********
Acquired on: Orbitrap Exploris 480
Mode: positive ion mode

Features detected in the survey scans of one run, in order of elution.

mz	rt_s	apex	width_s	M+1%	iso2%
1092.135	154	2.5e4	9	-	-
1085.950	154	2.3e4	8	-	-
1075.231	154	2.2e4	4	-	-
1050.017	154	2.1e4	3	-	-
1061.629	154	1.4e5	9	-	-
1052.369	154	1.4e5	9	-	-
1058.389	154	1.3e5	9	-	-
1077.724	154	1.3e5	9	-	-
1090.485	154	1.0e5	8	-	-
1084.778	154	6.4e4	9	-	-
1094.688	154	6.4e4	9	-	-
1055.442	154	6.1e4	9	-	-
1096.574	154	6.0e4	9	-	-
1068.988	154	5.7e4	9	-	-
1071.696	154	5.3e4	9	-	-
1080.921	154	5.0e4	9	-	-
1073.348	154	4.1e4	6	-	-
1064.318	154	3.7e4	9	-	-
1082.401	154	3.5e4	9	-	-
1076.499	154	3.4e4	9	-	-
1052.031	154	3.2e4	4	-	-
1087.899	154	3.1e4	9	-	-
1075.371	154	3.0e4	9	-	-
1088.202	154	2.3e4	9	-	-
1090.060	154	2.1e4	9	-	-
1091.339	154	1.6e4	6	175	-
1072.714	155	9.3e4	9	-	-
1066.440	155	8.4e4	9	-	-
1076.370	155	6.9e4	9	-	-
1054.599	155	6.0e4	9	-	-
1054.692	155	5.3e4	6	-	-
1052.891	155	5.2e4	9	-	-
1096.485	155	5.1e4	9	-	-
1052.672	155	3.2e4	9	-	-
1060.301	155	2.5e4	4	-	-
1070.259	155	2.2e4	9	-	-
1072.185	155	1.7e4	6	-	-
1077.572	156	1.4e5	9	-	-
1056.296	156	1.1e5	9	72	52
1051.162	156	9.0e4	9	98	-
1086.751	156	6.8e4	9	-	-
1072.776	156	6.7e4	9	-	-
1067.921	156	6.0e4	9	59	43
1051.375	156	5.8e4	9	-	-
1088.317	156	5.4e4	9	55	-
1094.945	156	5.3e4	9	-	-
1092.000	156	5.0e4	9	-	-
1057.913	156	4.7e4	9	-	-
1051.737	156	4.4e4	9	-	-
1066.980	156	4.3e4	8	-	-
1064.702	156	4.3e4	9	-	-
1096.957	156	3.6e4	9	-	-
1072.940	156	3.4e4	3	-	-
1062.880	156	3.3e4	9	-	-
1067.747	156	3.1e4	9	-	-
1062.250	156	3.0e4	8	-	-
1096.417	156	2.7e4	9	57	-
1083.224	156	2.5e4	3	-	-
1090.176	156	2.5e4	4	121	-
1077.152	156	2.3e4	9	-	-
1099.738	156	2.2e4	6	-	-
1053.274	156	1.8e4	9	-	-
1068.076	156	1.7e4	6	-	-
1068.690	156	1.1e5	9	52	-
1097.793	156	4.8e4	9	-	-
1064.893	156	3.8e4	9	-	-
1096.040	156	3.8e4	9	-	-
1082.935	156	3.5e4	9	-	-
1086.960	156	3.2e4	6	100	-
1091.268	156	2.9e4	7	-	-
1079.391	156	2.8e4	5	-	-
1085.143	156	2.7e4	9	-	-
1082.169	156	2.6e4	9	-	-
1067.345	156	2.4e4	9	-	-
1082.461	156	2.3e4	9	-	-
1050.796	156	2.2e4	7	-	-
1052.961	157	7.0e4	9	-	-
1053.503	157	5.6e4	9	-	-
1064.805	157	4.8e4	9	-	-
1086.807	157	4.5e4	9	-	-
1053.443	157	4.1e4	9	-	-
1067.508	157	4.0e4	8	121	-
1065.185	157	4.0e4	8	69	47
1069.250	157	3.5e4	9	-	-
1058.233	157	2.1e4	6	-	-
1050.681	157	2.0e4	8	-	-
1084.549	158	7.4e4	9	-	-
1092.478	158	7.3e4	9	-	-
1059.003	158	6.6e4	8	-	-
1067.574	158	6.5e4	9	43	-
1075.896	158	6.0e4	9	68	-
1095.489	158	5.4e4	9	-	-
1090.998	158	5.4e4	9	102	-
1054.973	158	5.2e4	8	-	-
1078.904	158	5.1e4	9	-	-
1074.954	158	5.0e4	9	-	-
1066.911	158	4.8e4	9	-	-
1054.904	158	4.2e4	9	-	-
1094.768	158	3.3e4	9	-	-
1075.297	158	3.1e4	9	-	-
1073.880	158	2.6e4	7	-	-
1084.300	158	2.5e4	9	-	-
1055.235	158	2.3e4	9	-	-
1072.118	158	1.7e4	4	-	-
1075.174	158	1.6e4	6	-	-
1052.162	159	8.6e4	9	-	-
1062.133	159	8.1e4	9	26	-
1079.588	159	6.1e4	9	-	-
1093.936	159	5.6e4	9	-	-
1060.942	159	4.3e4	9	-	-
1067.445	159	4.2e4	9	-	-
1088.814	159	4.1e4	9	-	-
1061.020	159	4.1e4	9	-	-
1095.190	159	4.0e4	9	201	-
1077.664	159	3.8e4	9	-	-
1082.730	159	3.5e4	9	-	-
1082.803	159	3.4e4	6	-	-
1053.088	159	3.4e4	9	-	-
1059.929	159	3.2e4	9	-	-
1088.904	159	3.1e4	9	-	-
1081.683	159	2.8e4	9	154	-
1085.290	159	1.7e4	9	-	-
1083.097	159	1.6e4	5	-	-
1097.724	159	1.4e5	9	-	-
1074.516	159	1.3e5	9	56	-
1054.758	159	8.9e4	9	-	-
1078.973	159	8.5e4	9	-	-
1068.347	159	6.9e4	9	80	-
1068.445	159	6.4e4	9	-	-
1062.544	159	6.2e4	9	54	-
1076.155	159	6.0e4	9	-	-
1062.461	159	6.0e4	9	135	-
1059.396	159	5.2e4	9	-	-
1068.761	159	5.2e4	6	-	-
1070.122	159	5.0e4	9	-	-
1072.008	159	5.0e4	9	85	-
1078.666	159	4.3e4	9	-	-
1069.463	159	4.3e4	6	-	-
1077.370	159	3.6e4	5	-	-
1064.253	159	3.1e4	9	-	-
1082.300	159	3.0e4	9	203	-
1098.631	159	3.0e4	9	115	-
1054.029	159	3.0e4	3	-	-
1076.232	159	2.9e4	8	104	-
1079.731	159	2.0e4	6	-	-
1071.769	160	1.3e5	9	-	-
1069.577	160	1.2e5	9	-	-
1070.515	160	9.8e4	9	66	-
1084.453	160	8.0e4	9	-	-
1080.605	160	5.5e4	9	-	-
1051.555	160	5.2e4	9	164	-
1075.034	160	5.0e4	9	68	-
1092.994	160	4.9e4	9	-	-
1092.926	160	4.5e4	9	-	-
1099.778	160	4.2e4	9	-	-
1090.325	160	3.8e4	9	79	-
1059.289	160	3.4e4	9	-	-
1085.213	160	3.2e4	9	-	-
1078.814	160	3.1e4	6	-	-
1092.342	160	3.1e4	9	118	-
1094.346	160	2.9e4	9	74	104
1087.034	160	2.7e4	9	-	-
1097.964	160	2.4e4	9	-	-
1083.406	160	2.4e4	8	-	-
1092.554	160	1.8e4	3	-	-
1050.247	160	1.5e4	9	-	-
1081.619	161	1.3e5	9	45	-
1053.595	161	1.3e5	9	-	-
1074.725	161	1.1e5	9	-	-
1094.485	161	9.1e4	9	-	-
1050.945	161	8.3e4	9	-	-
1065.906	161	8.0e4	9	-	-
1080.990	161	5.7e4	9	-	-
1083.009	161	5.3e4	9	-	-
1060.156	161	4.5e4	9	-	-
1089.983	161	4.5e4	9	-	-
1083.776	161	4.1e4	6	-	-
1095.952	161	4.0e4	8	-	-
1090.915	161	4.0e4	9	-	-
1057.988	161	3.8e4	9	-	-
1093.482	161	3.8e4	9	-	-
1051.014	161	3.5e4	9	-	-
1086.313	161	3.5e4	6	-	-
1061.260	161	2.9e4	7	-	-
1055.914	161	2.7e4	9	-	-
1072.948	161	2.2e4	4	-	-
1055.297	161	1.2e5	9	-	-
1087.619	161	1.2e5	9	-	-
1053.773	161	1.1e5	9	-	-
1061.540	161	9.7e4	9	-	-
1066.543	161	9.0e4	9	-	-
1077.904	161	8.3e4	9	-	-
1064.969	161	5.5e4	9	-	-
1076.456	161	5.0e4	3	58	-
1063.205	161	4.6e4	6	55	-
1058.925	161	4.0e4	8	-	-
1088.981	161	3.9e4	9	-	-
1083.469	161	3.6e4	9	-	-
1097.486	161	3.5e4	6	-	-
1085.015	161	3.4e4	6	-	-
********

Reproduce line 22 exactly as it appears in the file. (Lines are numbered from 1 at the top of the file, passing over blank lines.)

1064.318	154	3.7e4	9	-	-